Legal weed growing into big business
The medical marijuana trade used to be considered a mom-and-pop industry.
Those days are long gone.
“This is now a giant industry moving from unregulated to regulated,” said Scott Greiper, co-founder and president of New York-based Viridian Capital Advisors. “It's fascinating.”
Greiper's advisory and investment firm is dedicated solely to cannabis. And he's all in.
“We have a long way to go to reach the full value of what this market can become,” he told the Tribune-Review.
In North America, consumers spent $6.7 billion on legalized marijuana in 2016, according to a report from Arcview Market Research, a leading publisher of cannabis market research.
Greiper will be in Pittsburgh on Friday and Saturday to dissect the financial possibilities associated with legal weed during the World Medical Marijuana Business Conference and Expo at the David L. Lawrence Convention Center, Downtown.
Potential investors are interested in learning how they can cash in on the industry.
“This started out as an evolving space run by less than professional operators with not a lot of entrepreneurial experience,” Greiper said. “This is not a normal business. It's still illegal on a federal level. A lot of the banking world is federally regulated. That's why we got called in to help.”
Viridian provides financial and data analysis to the cannabis industry. He said it's the right time to invest in marijuana.
For downtrodden cities like McKeesport, medical marijuana could go a long way in stimulating the local economy.
Pittsburgh real estate developer Gabe Perlow created PurePenn LLC with the hope of bringing a medical marijuana cultivation and processing plant to a 5-acre plot at the RIDC Industrial Center of McKeesport.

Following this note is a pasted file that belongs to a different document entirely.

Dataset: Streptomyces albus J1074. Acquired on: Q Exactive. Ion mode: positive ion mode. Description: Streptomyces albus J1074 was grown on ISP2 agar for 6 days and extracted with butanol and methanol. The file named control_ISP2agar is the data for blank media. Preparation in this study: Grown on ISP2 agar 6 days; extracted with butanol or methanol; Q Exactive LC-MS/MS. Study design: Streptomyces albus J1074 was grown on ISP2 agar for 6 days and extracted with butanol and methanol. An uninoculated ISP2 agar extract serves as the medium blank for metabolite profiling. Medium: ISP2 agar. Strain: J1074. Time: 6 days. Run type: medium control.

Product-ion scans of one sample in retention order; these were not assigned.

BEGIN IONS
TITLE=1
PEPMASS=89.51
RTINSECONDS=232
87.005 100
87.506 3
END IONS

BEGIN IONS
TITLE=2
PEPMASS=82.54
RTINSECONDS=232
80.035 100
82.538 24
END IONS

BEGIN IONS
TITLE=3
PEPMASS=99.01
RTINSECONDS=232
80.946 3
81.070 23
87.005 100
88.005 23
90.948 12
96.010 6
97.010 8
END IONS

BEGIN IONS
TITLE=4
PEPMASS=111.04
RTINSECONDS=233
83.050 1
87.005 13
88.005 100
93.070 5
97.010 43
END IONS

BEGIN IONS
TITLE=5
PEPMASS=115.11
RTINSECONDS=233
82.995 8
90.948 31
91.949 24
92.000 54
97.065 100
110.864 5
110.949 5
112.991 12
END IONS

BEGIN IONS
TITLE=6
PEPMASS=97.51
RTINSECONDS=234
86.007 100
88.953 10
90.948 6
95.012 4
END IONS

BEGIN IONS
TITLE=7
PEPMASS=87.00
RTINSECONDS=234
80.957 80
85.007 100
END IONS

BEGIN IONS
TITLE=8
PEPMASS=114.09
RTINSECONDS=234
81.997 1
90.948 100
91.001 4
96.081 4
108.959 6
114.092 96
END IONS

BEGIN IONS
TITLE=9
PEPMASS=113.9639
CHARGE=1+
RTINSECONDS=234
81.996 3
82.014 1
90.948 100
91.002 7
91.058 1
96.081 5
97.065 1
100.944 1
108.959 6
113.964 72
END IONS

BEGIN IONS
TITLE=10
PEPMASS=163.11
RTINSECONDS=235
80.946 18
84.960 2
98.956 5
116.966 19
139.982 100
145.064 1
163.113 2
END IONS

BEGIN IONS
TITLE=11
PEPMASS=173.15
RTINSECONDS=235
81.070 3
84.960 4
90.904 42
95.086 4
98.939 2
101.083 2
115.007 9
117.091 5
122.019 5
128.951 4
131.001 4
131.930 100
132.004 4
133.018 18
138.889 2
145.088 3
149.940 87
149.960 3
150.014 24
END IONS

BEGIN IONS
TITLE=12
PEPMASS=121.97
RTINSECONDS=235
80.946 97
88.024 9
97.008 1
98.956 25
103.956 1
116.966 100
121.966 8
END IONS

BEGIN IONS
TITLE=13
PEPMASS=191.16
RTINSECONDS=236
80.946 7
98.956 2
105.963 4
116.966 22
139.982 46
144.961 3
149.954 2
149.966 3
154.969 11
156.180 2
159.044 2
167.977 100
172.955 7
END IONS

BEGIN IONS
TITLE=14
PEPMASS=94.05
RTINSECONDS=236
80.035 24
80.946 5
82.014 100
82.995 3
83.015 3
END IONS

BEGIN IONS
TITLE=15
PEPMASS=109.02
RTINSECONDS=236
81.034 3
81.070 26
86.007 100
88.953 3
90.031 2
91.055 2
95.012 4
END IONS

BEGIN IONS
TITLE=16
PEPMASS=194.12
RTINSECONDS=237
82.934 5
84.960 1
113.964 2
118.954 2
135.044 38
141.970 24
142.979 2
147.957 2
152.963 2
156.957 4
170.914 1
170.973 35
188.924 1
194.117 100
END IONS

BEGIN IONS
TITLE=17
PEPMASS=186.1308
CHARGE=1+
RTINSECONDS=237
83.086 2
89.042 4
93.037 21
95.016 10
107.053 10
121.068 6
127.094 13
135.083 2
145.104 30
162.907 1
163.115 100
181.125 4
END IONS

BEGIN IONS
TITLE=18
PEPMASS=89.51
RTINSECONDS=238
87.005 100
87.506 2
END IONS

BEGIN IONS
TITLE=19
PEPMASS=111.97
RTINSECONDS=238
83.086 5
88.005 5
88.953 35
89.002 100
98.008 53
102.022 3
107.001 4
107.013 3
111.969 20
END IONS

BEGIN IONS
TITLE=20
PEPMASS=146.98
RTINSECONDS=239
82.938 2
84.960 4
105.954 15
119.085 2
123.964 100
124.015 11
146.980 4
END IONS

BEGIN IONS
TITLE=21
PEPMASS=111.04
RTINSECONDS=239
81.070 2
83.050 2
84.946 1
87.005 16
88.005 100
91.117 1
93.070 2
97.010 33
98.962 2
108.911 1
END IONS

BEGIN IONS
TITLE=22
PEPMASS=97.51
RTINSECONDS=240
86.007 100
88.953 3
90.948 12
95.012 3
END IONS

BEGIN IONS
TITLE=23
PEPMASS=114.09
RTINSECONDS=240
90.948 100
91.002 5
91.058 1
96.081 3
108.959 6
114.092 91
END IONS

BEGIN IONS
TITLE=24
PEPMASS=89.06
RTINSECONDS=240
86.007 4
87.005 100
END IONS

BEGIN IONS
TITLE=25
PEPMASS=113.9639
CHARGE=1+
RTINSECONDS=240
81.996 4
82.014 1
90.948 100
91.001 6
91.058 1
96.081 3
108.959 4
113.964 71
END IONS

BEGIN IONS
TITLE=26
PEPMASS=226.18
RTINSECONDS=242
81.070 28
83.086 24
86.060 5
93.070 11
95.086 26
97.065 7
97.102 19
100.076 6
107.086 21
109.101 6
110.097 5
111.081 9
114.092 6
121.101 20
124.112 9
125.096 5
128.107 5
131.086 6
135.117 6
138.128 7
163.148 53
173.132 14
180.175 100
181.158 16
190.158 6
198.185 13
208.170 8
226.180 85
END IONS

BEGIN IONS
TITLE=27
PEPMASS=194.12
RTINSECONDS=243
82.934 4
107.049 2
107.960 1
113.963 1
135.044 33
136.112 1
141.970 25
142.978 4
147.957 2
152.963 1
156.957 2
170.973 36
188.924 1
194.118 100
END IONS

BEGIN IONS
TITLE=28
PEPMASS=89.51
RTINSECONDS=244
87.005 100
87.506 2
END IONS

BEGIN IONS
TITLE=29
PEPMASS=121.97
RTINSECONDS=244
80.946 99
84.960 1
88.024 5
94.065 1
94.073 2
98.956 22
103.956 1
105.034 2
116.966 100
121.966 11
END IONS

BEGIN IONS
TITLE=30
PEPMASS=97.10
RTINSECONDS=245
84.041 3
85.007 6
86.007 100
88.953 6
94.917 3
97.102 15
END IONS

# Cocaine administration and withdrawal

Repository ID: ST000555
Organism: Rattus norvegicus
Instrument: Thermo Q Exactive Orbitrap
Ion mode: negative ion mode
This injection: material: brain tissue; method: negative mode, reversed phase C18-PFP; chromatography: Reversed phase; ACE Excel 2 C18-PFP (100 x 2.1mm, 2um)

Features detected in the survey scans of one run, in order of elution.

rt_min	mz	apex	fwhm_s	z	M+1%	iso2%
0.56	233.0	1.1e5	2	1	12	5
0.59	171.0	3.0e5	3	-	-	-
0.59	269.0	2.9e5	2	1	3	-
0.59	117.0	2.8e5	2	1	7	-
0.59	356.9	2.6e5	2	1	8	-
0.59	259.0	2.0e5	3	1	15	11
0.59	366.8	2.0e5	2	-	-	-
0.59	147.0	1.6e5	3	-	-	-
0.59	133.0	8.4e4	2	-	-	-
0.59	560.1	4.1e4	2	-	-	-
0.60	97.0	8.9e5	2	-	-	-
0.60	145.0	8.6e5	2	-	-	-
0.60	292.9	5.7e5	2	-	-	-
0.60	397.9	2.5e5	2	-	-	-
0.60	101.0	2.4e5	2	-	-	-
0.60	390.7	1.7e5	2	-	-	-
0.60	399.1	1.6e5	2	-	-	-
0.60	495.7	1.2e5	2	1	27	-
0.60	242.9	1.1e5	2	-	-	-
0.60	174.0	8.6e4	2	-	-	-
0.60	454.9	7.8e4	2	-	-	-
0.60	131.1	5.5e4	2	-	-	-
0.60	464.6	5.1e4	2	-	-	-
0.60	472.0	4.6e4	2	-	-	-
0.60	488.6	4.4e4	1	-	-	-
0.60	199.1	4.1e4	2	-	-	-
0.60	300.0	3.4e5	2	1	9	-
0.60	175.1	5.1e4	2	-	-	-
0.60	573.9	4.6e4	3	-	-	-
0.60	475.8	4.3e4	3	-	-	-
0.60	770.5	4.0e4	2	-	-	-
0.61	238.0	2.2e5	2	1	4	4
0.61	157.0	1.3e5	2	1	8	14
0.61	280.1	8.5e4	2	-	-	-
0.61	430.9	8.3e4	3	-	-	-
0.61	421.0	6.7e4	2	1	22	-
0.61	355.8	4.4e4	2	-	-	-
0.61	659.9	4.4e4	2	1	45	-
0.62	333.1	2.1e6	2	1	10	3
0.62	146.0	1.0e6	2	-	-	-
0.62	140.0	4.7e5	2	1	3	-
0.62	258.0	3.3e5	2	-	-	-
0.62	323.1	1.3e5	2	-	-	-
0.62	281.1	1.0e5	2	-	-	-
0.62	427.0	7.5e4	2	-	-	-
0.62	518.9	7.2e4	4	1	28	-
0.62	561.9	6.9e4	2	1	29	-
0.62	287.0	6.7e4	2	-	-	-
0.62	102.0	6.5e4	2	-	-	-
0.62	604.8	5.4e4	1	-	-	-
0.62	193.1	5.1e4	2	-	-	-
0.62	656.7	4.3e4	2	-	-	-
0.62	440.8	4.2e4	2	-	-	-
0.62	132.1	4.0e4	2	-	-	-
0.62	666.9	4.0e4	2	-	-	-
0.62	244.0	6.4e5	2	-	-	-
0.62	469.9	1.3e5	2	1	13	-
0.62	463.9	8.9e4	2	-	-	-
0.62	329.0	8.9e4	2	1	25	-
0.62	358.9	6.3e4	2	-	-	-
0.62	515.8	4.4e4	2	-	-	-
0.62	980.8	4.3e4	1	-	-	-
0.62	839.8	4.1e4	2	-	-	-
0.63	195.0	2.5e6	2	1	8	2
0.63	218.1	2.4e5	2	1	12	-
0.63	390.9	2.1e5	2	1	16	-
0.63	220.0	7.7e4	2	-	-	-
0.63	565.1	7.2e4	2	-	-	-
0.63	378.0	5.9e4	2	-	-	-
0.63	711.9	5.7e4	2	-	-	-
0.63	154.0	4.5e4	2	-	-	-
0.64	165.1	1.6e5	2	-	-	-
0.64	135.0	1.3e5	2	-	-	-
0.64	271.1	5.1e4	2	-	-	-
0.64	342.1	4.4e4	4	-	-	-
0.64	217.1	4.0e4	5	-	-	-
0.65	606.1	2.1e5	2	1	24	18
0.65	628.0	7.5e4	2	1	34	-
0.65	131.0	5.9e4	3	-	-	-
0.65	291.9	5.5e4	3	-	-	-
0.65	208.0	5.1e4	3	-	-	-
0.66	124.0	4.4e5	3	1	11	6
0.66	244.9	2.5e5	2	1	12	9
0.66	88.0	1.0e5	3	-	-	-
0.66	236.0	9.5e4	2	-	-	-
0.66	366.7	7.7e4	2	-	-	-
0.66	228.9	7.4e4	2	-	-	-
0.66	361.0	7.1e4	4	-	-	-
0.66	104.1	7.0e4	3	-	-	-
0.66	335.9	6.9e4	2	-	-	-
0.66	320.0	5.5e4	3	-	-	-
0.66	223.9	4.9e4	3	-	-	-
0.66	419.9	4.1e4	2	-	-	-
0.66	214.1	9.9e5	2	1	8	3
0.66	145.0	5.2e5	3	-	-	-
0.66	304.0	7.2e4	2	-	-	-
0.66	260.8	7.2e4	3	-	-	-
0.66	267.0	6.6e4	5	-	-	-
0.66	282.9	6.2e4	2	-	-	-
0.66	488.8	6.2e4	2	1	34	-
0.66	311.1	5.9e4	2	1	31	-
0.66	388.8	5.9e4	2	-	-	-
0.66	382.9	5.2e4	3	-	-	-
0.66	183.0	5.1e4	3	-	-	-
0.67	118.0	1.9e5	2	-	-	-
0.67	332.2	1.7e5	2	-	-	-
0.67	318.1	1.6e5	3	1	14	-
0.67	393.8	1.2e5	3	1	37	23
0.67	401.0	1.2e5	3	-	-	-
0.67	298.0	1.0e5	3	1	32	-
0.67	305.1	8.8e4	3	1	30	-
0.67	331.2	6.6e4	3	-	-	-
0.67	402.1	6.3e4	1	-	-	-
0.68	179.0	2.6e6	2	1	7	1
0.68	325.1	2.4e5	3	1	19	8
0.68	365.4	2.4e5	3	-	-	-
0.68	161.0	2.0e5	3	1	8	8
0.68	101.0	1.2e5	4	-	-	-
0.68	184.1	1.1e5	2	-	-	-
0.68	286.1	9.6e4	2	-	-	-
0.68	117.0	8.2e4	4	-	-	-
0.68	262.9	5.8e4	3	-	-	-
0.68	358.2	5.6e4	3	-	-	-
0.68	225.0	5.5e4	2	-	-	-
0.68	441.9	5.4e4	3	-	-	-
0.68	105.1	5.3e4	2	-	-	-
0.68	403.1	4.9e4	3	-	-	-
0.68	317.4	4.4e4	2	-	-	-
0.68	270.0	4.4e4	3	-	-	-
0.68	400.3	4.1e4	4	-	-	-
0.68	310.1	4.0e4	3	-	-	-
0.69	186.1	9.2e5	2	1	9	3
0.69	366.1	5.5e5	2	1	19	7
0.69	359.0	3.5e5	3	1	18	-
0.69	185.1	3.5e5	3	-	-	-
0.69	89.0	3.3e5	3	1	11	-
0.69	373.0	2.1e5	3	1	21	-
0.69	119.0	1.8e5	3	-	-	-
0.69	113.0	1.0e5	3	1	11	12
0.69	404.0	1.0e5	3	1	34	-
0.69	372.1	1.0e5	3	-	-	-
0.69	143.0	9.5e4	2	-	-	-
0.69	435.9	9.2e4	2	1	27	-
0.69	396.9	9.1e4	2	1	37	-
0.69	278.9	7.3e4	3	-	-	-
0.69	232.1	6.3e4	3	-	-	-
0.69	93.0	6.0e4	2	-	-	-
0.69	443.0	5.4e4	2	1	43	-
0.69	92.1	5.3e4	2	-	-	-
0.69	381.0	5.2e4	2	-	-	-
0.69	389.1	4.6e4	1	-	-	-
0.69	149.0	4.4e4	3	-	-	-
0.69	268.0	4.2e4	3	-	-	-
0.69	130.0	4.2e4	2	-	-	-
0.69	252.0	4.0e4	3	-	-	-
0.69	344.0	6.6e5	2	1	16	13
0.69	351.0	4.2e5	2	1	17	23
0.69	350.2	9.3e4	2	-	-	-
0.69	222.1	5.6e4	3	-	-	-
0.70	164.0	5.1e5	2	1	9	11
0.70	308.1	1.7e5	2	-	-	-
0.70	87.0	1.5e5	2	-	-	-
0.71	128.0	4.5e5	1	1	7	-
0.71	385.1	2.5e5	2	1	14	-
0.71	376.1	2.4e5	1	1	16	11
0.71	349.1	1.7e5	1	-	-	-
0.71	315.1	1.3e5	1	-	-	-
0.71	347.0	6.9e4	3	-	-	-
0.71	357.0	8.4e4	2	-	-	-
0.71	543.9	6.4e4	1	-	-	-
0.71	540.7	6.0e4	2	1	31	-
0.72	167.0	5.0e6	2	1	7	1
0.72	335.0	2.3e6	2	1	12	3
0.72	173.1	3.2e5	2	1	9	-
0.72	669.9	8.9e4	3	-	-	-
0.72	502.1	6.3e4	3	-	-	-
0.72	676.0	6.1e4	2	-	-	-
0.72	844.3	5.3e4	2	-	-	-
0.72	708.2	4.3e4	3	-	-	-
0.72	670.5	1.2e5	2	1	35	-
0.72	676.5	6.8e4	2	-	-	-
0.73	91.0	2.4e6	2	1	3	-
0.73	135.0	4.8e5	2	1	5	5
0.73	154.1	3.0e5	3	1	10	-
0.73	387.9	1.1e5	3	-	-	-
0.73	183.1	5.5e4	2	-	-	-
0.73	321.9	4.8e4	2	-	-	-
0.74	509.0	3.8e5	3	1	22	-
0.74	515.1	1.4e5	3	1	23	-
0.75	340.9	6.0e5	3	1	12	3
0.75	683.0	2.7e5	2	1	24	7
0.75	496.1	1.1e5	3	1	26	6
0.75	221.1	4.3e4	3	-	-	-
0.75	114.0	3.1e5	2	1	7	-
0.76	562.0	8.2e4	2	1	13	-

PurePenn applied in March to the Pennsylvania Department of Health for one of 12 permits to be awarded to marijuana growing and processing facilities.
Perlow, a Pittsburgh attorney, told the Tribune-Review that waiting to hear from the state health department has been nerve-racking. With the help of a team, he began working on a 2,000-page application to the state right after Gov. Tom Wolf signed a bill legalizing medical marijuana in April 2016.
Perlow formed a partnership with Moxie, a Nevada company that processes and distributes pharmaceutical-grade cannabis-oil products, in an attempt to win a license.
“We needed someone who knows the industry,” he said. “They hold ownership in PurePenn. This is a real partnership.”
He estimates construction alone could cost $1.5 million to $2 million and expenses could be as high as $7 million in the first year to get up and running.
“This isn't just agricultural, this isn't just pharmaceutical manufacturing,” Perlow said. “This is a complex process involving both of them. That is one thing Moxie brings to the table.”
Medical marijuana in Pennsylvania will be available in pills, oils, tinctures or ointments.
The health department is regulating the program, which forbids smoking marijuana in dry leaf form.
“There are tons of possibilities out there for what the plant can do as a consumer product, and that's where there is major potential for this to be a booming industry,” Perlow said.
Additionally, Perlow estimated a facility in McKeesport could bring up to 75 jobs, not including construction. He said the lowest wage would be $14.50 an hour.